In his letter to leaders of EU institutions, Polish Prime Minister Mateusz Morawiecki has told them that “Poland cannot accept the current version of the rule of law mechanism which makes it conditional on political and arbitrary criteria”.
Morawiecki is referring to the EU signaling it will place sanctions on countries like Hungary and Poland for their conservative positions on migration, Christian values, family policy, and multiculturalism.
Morawickie’s position has led Poland’s opposition parties to argue that the prime minister is committing “treason” by denying the country the resources he himself managed to negotiate as part of the EU budget settlement.
In fact, the prime minister did not write that Poland would veto the budget. However, he did argue that the mechanism negotiated with the European Parliament by Germany, which currently holds the EU’s presidency on a rotating basis, was contrary to the conclusions of the European Council and EU treaties.
Therefore, if such measures continue to be pursued, Poland would have little choice but to veto them.
However, should the veto actually be used, it does not mean that the EU will not be funded in 2021. In fact, it will simply revert to the budget for 2020, the last of the seven years in the 2014-2020 financial perspective.
It would actually result in settlement which is actually more beneficial for Poland than that proposed for the 2021-2027 budget. This is because Poland’s share of Cohesion funds is now smaller as a result of the fact the country has become wealthier and its GDP is now eight percent higher in relation to the EU average than it was previously.
It is the case that a veto of the budget effectively vetoes the €750 billion recovery fund.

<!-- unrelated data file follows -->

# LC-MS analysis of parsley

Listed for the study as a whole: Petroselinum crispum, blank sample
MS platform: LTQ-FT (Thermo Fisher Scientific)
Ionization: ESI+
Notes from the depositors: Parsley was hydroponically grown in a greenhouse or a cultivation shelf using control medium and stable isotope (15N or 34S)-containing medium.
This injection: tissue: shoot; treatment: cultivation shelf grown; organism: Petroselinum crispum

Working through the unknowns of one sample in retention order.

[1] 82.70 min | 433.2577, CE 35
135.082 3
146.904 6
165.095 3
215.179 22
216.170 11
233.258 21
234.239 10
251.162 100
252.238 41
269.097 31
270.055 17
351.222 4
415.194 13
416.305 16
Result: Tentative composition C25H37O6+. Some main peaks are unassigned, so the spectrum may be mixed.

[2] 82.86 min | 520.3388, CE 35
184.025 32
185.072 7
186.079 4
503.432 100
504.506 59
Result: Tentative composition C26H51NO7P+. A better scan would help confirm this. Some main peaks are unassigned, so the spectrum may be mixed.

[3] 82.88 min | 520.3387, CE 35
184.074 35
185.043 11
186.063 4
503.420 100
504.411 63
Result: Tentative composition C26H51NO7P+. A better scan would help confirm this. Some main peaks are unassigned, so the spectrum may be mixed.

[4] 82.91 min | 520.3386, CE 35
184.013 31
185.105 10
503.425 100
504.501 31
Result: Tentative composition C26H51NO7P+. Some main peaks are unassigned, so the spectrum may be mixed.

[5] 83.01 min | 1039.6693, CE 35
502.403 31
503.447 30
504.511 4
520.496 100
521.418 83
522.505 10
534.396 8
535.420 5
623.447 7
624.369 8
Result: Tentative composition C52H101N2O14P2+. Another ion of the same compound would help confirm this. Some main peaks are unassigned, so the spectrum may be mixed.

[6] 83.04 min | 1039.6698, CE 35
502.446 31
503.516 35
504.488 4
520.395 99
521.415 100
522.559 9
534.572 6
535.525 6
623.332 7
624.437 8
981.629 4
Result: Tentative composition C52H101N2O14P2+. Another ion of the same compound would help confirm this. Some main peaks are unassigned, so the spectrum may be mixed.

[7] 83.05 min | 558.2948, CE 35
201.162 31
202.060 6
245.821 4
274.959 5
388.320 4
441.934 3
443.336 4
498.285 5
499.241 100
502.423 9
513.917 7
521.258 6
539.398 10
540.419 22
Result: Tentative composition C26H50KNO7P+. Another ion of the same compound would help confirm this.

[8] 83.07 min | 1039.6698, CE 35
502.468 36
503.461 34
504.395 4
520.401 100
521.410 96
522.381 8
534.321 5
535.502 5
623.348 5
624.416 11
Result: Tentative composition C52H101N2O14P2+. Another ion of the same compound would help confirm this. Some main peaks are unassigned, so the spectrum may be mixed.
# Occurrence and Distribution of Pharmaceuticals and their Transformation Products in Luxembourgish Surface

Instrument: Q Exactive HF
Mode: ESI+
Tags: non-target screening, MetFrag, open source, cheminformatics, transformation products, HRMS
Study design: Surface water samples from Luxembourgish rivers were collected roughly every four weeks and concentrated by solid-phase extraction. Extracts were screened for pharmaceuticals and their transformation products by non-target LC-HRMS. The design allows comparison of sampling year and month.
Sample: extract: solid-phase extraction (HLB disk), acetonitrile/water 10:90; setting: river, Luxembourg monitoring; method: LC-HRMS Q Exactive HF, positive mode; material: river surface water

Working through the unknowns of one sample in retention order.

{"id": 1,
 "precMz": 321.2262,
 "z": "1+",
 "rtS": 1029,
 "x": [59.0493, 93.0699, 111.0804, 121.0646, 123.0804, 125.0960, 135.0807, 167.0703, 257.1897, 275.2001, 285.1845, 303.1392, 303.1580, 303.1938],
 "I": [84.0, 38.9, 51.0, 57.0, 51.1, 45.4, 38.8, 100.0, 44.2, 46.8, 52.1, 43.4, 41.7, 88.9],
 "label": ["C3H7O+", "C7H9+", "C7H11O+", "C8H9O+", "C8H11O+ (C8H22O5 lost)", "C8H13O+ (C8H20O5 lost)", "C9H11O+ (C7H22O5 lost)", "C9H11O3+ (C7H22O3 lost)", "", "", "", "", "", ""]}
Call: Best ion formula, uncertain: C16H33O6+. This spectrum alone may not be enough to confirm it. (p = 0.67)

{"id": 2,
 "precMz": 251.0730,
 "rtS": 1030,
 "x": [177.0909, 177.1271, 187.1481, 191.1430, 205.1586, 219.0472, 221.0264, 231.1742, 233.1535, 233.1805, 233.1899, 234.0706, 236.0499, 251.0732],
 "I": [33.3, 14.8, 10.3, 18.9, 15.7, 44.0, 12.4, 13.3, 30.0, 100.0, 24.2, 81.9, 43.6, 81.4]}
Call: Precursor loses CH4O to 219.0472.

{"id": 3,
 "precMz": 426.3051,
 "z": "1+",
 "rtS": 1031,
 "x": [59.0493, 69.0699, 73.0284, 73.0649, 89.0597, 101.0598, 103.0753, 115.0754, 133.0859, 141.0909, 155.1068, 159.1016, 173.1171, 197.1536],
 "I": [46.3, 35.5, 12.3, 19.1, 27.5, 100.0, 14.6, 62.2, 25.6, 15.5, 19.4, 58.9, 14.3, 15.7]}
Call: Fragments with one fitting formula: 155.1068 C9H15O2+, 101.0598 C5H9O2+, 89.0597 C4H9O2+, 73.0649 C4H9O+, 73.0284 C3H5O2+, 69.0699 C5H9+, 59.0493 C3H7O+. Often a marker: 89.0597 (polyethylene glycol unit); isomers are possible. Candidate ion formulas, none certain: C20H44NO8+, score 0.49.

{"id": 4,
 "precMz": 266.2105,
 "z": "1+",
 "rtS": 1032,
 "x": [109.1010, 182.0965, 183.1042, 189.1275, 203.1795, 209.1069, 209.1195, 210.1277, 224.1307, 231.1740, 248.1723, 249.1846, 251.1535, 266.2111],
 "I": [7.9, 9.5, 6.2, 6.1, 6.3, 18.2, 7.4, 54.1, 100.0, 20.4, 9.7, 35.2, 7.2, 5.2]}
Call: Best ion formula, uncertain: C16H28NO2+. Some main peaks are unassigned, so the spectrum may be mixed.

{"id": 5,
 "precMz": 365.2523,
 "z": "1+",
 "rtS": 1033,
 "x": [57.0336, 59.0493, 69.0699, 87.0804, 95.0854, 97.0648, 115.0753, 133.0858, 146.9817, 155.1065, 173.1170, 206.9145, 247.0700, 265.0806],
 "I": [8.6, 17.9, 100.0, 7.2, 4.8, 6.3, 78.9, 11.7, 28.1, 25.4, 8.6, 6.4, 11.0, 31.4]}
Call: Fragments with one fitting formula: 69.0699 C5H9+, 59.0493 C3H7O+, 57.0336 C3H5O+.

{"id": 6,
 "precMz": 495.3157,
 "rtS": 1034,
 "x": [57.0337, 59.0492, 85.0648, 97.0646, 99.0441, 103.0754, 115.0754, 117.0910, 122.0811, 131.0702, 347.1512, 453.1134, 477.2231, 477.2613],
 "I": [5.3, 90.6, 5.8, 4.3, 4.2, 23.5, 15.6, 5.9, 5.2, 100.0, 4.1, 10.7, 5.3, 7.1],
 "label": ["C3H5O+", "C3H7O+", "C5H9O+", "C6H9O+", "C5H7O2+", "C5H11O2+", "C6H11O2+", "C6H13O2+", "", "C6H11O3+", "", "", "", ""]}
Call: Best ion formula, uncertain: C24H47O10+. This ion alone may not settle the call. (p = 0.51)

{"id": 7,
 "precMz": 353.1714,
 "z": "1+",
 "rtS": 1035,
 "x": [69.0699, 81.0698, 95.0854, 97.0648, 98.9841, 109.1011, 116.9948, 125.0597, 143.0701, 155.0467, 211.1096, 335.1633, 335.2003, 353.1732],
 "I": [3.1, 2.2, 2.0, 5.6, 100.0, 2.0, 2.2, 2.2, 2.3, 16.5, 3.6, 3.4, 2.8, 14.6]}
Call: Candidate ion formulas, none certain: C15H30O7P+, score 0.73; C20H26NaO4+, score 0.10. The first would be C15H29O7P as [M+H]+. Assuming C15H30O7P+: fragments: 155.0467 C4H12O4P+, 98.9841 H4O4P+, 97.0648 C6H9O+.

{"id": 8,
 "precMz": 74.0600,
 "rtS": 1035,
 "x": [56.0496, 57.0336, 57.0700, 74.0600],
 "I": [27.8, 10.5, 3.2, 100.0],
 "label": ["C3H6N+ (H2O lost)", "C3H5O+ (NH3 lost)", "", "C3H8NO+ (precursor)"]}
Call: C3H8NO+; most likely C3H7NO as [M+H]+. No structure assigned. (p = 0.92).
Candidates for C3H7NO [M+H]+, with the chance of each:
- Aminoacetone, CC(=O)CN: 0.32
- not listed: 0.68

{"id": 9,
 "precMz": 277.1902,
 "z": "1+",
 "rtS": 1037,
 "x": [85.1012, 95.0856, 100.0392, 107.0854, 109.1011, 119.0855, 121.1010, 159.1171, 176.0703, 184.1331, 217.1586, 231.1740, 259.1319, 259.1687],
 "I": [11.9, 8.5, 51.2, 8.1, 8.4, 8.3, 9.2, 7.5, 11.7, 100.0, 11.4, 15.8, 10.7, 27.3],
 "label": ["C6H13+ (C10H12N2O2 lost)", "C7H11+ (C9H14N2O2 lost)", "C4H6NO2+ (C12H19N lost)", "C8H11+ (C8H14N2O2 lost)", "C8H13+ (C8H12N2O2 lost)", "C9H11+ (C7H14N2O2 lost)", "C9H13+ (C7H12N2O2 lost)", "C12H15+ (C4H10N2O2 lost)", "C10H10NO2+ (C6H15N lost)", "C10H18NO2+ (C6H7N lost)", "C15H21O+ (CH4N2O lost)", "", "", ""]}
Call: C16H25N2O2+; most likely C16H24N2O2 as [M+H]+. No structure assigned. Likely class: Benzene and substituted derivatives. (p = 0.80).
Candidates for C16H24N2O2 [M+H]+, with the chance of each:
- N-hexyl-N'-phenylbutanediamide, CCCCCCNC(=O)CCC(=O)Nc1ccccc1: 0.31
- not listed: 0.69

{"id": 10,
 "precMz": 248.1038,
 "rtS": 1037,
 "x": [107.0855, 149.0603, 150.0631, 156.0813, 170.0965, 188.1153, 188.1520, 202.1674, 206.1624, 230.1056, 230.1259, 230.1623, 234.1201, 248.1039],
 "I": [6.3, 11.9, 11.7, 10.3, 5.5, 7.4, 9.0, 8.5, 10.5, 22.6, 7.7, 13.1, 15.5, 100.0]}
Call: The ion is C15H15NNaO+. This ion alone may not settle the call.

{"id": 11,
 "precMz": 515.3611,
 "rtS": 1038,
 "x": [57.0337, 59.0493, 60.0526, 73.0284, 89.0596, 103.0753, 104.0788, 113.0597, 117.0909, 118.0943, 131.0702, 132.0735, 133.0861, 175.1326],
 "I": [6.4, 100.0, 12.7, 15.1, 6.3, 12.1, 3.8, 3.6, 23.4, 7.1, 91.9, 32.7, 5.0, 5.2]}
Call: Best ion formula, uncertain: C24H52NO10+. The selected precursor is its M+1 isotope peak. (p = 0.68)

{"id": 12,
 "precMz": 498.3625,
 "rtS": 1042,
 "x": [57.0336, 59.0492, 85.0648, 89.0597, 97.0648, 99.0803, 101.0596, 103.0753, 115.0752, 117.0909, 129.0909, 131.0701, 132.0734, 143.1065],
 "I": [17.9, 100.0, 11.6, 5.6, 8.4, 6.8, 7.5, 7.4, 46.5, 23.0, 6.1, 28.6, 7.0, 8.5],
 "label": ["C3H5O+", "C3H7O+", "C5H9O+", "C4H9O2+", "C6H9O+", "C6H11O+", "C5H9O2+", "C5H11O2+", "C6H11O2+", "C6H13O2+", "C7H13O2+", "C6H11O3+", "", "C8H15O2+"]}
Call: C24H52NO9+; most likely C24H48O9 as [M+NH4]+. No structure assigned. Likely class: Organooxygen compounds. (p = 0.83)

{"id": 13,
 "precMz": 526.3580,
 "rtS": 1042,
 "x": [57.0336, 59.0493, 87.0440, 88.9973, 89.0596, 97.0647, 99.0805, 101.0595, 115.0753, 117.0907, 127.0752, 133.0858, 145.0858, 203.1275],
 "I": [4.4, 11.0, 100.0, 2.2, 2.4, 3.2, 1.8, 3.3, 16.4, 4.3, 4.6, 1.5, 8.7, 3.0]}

Poland was to receive €60 billion — €26 billion in grants, the rest in loans — but the fund as a whole is to operate on a loan basis with all countries having to share the debt financing for the fund to be activated. It is the reason why the member states have for the first time ever agreed to introduce EU-wide taxes to service the debt interest, estimated to be €15 billion per annum.
The fund, which is to operate on the basis of solidarity, is mainly for the benefit of Southern Europe, which constitutes the countries that were the hardest hit by the first wave of the pandemic and ones with the most precarious national debt levels. These are also the countries which have witnessed falls in GDP of over 20 percent in the second quarter of 2020 and which are set see a GDP annual decline of over 10 percent.
Poland’s GDP is set to fall by two to three percent and the country has considerable capacity to borrow money on the markets. It can raise what it needs on the markets without the protection of the European Commission. If the recovery fund is not activated, the country will however avoid having to pay EU-wide taxes it was never a great advocate of in the first place.
This is why Poland does not have to fear the loss of EU funds. The opposition are just being hysterical.